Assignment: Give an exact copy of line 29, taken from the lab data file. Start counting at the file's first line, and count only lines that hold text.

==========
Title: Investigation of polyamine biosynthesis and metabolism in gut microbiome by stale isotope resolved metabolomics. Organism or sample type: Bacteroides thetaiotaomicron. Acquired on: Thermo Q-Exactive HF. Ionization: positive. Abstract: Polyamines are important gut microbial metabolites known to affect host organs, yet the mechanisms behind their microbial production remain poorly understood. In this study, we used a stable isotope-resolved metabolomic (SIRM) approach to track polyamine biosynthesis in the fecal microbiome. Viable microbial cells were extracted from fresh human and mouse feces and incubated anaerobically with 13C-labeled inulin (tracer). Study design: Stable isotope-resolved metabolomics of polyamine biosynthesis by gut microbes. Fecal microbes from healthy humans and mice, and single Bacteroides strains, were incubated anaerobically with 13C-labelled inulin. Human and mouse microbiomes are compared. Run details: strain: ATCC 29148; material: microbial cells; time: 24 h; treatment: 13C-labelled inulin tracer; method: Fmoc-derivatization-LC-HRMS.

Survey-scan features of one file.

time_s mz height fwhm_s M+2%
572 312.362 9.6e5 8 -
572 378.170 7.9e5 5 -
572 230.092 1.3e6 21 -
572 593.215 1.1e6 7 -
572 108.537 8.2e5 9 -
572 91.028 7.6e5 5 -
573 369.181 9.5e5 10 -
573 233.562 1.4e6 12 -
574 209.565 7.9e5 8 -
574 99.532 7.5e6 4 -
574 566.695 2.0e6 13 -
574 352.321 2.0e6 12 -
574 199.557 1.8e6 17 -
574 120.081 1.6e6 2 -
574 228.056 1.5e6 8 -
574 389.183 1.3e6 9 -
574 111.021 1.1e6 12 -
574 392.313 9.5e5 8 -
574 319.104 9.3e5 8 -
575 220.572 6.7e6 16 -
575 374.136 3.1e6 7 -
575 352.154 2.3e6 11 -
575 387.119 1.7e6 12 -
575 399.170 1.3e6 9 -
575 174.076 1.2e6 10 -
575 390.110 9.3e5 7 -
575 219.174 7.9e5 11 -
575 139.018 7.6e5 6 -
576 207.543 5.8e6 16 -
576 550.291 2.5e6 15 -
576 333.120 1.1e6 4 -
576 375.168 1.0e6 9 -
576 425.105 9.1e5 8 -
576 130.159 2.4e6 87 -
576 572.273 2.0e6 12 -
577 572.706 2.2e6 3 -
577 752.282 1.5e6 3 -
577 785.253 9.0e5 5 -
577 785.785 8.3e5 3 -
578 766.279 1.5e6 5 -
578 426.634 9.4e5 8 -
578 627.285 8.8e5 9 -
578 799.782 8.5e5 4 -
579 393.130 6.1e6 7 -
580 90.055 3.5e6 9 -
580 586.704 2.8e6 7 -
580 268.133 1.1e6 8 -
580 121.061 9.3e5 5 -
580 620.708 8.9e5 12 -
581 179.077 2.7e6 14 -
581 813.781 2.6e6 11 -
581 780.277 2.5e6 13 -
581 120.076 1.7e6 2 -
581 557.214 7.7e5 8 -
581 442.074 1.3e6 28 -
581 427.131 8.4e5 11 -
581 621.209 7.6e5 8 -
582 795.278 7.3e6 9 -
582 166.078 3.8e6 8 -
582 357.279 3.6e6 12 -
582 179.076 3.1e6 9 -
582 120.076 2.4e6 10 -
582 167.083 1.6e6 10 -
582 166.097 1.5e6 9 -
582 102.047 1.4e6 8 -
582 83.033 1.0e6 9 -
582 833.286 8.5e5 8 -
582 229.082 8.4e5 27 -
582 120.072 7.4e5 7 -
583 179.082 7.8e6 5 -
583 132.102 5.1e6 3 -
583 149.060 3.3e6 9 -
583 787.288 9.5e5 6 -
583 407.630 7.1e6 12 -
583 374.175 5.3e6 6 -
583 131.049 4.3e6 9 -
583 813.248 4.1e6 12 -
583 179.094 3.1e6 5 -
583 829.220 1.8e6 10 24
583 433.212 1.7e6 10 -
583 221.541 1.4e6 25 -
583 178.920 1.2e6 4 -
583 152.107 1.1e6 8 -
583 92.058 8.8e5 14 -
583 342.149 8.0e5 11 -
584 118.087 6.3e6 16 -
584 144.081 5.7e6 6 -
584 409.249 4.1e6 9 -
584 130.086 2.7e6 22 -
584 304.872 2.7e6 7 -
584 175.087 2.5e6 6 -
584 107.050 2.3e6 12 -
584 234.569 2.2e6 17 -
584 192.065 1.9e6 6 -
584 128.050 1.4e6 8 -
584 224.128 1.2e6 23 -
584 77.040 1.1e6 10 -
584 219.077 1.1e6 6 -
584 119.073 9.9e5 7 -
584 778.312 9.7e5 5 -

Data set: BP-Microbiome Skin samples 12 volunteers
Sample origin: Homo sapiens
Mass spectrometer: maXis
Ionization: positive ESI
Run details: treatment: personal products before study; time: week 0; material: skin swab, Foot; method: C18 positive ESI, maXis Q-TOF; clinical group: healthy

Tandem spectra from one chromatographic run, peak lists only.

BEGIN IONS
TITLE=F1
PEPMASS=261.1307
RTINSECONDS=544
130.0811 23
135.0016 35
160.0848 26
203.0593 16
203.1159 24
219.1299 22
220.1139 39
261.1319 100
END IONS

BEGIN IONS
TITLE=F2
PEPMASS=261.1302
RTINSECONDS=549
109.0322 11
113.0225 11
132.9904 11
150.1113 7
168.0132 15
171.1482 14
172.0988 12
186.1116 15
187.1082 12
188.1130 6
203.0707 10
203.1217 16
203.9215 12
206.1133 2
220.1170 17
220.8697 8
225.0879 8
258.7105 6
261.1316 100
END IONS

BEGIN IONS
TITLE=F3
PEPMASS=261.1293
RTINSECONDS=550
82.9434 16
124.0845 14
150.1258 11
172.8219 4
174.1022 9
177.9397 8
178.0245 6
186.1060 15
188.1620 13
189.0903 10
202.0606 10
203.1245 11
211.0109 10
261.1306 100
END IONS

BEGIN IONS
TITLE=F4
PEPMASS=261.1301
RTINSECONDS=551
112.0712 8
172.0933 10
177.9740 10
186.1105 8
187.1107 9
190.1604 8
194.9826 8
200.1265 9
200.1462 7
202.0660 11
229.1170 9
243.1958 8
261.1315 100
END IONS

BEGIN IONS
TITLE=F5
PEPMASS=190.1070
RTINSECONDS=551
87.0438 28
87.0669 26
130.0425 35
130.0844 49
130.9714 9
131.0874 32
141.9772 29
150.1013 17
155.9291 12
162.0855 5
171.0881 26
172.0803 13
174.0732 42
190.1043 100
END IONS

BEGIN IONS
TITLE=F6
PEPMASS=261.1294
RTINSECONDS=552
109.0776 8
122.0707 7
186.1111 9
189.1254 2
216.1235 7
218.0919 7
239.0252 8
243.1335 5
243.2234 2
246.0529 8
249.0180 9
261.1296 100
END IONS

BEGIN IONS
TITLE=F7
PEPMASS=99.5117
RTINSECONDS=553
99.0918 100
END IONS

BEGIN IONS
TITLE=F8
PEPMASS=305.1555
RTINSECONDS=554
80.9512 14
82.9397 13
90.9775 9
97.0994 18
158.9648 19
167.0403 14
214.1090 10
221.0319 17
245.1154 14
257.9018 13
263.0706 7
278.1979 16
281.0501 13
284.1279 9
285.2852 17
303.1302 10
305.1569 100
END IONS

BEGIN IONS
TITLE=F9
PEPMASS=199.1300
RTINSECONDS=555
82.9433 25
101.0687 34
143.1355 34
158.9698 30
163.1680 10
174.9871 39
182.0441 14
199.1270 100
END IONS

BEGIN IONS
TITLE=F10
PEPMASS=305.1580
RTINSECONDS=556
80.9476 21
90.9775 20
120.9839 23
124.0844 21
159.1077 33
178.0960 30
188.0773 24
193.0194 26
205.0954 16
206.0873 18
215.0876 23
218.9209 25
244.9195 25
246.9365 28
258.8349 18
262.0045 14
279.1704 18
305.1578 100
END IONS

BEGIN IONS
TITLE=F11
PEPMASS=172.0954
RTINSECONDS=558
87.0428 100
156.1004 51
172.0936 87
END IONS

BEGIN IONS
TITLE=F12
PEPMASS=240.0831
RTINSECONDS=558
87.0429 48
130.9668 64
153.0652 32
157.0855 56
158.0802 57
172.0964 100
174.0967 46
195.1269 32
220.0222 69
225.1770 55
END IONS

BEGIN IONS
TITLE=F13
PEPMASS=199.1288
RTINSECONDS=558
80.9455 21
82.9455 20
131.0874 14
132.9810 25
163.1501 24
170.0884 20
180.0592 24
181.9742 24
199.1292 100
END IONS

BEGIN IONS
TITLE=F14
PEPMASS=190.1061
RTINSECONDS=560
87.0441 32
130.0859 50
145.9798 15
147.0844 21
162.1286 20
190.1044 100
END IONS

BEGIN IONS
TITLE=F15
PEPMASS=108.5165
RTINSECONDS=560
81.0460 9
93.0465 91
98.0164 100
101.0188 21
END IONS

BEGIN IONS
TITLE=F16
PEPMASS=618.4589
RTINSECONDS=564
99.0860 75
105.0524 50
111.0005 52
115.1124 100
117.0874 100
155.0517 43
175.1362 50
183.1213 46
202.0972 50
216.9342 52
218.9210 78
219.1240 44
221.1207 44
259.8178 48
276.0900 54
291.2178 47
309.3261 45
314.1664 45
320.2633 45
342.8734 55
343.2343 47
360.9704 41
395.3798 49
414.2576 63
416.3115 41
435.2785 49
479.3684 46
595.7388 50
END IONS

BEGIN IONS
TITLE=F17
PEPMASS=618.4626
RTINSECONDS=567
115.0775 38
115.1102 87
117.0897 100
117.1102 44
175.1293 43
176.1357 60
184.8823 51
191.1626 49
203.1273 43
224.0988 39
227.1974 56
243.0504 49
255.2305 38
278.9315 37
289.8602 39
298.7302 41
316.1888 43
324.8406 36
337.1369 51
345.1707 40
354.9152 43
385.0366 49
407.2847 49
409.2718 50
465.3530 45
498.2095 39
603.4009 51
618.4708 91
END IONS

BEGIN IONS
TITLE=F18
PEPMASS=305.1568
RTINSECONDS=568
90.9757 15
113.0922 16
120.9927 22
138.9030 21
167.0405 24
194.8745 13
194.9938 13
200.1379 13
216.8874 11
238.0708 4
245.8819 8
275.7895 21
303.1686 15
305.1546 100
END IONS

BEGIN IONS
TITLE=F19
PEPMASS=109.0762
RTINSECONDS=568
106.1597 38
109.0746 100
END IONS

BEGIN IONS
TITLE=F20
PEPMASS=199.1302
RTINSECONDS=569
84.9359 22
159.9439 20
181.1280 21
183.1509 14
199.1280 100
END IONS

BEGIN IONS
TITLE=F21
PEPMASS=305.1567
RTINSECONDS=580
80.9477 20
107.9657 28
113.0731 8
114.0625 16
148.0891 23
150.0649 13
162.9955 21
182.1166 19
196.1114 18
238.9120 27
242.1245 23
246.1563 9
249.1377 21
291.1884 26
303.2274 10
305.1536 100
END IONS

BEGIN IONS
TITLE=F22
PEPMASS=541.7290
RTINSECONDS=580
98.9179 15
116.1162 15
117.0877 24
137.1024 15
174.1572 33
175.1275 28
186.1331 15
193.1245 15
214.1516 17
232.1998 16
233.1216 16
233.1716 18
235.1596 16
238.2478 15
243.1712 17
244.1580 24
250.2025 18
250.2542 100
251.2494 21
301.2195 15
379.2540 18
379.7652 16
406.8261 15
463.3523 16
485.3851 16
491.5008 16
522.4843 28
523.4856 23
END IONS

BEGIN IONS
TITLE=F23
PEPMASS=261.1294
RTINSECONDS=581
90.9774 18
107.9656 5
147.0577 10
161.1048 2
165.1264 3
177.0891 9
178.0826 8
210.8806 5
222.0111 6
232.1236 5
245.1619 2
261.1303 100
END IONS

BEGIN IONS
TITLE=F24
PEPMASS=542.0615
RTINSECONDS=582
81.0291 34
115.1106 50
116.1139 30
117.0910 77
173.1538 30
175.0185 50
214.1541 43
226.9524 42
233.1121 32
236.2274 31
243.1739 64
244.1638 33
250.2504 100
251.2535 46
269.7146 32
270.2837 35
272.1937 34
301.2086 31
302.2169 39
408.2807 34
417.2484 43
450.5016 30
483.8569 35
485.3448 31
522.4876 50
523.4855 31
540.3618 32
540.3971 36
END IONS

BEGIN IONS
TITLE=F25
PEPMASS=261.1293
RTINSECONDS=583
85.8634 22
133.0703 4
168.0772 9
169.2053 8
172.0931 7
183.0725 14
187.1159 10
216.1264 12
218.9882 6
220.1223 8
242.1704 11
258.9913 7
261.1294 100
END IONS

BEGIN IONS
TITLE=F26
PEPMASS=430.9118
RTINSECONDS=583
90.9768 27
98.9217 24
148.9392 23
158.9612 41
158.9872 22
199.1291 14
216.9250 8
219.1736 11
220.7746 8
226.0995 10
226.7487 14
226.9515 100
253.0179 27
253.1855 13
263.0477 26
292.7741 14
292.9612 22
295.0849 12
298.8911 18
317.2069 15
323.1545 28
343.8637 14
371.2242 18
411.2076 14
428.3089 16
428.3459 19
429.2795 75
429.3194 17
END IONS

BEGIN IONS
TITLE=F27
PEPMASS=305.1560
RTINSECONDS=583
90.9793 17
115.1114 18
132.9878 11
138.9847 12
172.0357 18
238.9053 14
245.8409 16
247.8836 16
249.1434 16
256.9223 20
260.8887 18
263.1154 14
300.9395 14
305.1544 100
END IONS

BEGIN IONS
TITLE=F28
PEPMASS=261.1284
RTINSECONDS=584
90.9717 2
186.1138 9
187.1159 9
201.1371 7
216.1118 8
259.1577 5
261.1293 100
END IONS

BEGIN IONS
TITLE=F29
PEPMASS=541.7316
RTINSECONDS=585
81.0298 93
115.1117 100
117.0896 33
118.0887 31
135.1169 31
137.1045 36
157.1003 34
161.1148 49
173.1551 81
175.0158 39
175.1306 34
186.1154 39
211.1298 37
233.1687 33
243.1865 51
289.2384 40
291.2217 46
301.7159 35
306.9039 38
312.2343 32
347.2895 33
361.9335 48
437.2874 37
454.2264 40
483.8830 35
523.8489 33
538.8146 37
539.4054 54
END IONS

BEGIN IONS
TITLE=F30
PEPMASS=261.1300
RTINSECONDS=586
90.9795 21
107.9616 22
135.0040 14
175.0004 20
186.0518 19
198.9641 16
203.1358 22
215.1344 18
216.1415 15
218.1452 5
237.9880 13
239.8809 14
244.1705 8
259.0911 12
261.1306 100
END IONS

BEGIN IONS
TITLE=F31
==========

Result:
575 390.110 9.3e5 7 -